The Bunya Mountains are one of Queensland’s, and indeed Australia’s, rare gems. I say that for a couple of reasons, and not just because they offer beautiful scenery, great bushwalks and a peaceful retreat from everyday life. They’re one of the few places in Queensland where you can experience four distinct seasons – where you can be invigorated by the crisp mountain air and watch leaves changing to russet red, sit in front of a roaring fire in winter, or find welcome relief from the coast’s soaring summer temperatures.
But what makes the mountains even more special is the story they tell of the evolution of the Australian landscape, and their importance to the area’s original inhabitants. The mountains, on the main divide north of Toowoomba, are the result of lava flows from volcanic activity around 24 million years ago. The Bunya Mountains National Park is a haven for many unique species of plants and animals, and even more importantly, protects the largest stand of bunya pines in the world.
Endemic to Queensland, the bunya pine is a very distinctive-looking tree with its towering size and uniform conical shape. It has a life span of about 600 years. You get a sense here of the very small space in time that we occupy on this Earth. Watching the sun set over the mountains with a row of these stately trees gracefully following the ridge line, was for me an almost spiritual experience. Providing more cause for reflection is the story of Aboriginal displacement in the region.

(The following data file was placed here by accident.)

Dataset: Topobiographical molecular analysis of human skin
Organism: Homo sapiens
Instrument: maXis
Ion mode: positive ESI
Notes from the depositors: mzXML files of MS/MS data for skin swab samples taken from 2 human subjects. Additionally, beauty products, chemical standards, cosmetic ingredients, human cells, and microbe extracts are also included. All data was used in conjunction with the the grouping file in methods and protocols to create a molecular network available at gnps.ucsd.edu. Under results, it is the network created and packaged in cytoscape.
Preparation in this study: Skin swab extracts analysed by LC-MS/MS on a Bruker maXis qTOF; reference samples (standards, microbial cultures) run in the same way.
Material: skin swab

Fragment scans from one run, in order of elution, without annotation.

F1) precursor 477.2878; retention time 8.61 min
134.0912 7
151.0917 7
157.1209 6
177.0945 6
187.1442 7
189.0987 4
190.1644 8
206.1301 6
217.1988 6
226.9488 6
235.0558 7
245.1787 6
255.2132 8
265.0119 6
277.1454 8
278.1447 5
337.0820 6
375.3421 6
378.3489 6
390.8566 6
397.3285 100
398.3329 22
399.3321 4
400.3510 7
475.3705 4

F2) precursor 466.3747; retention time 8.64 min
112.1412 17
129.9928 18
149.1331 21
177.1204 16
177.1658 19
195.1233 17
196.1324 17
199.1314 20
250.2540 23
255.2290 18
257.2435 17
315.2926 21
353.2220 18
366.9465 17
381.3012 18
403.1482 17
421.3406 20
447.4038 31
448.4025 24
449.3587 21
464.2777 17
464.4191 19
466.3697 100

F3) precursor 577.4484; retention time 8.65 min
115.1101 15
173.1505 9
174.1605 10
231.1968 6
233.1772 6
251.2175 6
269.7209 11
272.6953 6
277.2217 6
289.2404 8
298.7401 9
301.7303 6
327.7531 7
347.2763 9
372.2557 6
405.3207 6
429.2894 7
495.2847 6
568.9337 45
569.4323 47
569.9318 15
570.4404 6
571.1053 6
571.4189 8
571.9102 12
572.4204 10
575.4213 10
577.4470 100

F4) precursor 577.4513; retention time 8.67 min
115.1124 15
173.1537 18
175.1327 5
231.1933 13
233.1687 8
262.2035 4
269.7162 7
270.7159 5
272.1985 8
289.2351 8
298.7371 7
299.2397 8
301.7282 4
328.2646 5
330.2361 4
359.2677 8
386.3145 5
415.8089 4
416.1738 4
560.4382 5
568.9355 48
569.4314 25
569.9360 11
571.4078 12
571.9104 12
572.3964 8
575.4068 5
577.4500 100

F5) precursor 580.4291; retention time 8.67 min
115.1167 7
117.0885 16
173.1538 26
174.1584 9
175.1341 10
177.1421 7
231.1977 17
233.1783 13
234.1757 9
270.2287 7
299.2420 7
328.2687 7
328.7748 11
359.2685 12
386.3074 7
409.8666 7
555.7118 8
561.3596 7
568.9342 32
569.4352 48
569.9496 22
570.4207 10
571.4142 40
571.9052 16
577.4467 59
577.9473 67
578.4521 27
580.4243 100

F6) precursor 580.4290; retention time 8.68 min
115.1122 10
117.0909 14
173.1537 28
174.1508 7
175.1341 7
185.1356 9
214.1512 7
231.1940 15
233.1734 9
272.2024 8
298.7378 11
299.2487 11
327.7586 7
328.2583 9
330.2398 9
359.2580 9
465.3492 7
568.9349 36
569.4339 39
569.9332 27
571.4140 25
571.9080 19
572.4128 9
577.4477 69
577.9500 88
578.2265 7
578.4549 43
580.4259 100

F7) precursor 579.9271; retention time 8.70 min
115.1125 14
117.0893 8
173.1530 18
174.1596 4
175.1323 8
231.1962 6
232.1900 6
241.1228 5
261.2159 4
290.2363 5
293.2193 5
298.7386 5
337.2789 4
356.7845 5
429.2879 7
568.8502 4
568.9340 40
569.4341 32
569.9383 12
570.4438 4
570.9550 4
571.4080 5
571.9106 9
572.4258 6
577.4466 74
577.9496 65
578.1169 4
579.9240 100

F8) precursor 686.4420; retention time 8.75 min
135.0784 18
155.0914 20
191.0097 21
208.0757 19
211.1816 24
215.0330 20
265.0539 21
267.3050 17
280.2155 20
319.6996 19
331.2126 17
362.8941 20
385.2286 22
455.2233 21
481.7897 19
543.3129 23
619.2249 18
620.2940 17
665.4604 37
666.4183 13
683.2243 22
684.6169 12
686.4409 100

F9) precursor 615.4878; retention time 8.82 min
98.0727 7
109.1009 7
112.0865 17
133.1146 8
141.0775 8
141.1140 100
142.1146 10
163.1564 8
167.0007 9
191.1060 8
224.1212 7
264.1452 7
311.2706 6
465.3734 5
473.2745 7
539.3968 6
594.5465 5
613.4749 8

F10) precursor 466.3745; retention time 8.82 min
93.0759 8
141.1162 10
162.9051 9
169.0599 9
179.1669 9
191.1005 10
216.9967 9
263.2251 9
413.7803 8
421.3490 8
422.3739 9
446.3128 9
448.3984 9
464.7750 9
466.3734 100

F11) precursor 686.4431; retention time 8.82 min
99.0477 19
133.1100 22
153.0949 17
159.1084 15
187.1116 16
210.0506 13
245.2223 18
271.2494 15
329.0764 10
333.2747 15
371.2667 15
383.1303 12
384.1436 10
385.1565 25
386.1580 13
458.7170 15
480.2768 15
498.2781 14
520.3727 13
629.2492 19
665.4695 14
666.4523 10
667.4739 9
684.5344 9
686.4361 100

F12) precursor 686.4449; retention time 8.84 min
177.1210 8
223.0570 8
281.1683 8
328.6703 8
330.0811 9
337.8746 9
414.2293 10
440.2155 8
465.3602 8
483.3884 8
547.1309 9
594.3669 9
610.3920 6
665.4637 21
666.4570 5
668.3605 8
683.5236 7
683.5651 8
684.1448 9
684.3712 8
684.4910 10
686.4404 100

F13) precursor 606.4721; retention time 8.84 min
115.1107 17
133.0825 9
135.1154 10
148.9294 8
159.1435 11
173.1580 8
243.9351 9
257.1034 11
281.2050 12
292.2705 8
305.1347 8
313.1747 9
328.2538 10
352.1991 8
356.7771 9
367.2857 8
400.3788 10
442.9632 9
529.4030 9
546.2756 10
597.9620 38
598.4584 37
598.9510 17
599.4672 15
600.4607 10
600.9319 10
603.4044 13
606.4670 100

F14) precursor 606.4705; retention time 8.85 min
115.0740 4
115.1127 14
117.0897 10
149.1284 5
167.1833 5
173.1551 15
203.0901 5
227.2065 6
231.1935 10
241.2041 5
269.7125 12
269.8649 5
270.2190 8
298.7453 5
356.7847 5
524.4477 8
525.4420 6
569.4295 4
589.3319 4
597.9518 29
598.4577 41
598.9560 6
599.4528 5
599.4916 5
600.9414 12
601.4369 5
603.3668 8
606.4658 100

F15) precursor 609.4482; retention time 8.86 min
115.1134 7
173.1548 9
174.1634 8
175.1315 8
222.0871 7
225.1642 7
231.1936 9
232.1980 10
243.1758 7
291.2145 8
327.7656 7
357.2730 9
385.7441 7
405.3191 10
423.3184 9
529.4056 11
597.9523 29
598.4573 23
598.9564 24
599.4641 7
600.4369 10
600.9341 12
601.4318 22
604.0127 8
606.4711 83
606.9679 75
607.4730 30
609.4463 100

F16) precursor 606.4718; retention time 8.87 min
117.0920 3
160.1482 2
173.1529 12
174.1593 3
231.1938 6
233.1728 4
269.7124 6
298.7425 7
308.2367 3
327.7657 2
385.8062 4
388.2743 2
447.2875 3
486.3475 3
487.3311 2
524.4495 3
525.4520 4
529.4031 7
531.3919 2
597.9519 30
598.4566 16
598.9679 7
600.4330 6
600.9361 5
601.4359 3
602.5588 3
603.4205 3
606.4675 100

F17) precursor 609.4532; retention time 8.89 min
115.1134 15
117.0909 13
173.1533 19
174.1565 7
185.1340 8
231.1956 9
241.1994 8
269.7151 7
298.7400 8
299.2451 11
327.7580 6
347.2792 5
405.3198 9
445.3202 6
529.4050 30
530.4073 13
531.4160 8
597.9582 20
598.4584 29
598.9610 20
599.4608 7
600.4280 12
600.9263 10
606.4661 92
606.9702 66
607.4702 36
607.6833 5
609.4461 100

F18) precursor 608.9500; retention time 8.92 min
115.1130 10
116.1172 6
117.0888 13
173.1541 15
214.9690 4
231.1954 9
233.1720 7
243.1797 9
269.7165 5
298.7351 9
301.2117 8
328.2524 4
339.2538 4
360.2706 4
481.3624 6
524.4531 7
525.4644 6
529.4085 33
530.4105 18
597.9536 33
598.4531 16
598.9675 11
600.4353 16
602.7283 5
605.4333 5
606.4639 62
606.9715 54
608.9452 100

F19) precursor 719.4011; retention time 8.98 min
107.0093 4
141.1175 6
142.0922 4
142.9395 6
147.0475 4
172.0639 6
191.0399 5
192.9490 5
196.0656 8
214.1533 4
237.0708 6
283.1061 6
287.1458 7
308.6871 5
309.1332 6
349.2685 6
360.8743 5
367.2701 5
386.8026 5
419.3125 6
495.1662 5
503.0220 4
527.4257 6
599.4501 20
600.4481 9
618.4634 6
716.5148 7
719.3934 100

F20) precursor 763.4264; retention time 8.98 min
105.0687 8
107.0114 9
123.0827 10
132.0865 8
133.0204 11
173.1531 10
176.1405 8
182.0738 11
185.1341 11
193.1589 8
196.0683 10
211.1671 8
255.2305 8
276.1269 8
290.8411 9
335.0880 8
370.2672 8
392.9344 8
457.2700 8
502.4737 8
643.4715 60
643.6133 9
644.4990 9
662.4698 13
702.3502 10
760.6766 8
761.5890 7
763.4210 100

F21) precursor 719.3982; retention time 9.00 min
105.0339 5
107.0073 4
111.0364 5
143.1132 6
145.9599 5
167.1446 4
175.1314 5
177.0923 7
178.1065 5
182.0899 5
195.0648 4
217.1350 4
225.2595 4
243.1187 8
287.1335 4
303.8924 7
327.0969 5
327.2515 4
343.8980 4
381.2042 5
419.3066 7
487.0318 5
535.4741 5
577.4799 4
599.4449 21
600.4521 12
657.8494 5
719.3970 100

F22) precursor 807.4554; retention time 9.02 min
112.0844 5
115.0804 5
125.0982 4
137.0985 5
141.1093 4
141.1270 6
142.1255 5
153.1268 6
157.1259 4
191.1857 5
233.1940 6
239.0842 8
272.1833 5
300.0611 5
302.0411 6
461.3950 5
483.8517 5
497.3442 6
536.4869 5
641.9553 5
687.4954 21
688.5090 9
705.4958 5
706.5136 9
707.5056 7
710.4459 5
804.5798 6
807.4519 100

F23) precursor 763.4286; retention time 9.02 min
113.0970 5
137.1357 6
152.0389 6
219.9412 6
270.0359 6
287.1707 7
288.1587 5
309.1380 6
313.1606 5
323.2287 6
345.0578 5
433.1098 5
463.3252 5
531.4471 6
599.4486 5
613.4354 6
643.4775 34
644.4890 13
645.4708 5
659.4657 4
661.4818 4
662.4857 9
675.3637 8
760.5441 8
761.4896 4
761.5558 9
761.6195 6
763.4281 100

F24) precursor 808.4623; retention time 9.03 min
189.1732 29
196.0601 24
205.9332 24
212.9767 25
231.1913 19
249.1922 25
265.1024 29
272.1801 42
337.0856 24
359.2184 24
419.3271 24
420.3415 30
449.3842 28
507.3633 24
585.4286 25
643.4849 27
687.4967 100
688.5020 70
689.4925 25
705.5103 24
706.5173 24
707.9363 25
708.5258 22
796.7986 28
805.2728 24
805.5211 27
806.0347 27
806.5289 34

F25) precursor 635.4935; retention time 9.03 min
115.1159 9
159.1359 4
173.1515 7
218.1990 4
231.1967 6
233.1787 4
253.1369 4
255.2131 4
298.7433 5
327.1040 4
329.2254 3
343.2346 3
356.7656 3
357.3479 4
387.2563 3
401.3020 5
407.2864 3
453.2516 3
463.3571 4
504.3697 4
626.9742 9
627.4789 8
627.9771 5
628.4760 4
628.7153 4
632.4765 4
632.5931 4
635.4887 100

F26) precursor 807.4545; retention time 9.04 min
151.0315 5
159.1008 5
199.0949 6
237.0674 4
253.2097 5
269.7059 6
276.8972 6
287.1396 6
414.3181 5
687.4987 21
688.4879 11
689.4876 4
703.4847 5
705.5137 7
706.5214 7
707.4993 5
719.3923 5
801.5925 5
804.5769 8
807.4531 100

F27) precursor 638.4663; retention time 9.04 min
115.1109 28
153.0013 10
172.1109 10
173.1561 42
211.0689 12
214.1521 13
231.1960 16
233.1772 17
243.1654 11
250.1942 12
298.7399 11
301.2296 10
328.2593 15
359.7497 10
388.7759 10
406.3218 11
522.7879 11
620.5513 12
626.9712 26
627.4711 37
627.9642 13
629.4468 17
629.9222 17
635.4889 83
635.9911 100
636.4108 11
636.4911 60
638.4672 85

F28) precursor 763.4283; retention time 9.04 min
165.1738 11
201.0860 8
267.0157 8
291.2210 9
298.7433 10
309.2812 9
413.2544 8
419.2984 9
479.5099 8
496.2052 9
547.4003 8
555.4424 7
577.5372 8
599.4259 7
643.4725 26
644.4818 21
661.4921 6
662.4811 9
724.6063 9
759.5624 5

The bunya tree produces amazing cones that can weigh up to 10kg and contain anywhere between 50 and 100 highly nutritious nuts that taste a bit like chestnuts. They were a great food source for Aboriginal people and were the subject of gigantic feasts held every couple of years that drew people from as far away as the Moreton Bay region and the Tweed area of northern New South Wales.
I felt a real sadness as I heard how the feasts came to an abrupt end when timber cutters moved into the area in the 1870s, but the story is told very sensitively at Cedarvale, the little slab hut museum in Dandabah. The museum is manned by volunteers from the Natural History Association, and also tells of the hard life that the early European settlers lived. Australians still have much to come to terms with regarding their early history.
We had the great privilege of meeting museum volunteer Ray Humphrys, who has been coming to the mountains since the 1940s. The area is very special to him; he met his wife under the great big bunya tree near where the museum is now located. Ray has written a book about the area, Bonyi-Bonyi: Life and Legends of the Bunya Mountains, and enjoys coming up from Toowoomba to run the Natural History Association display.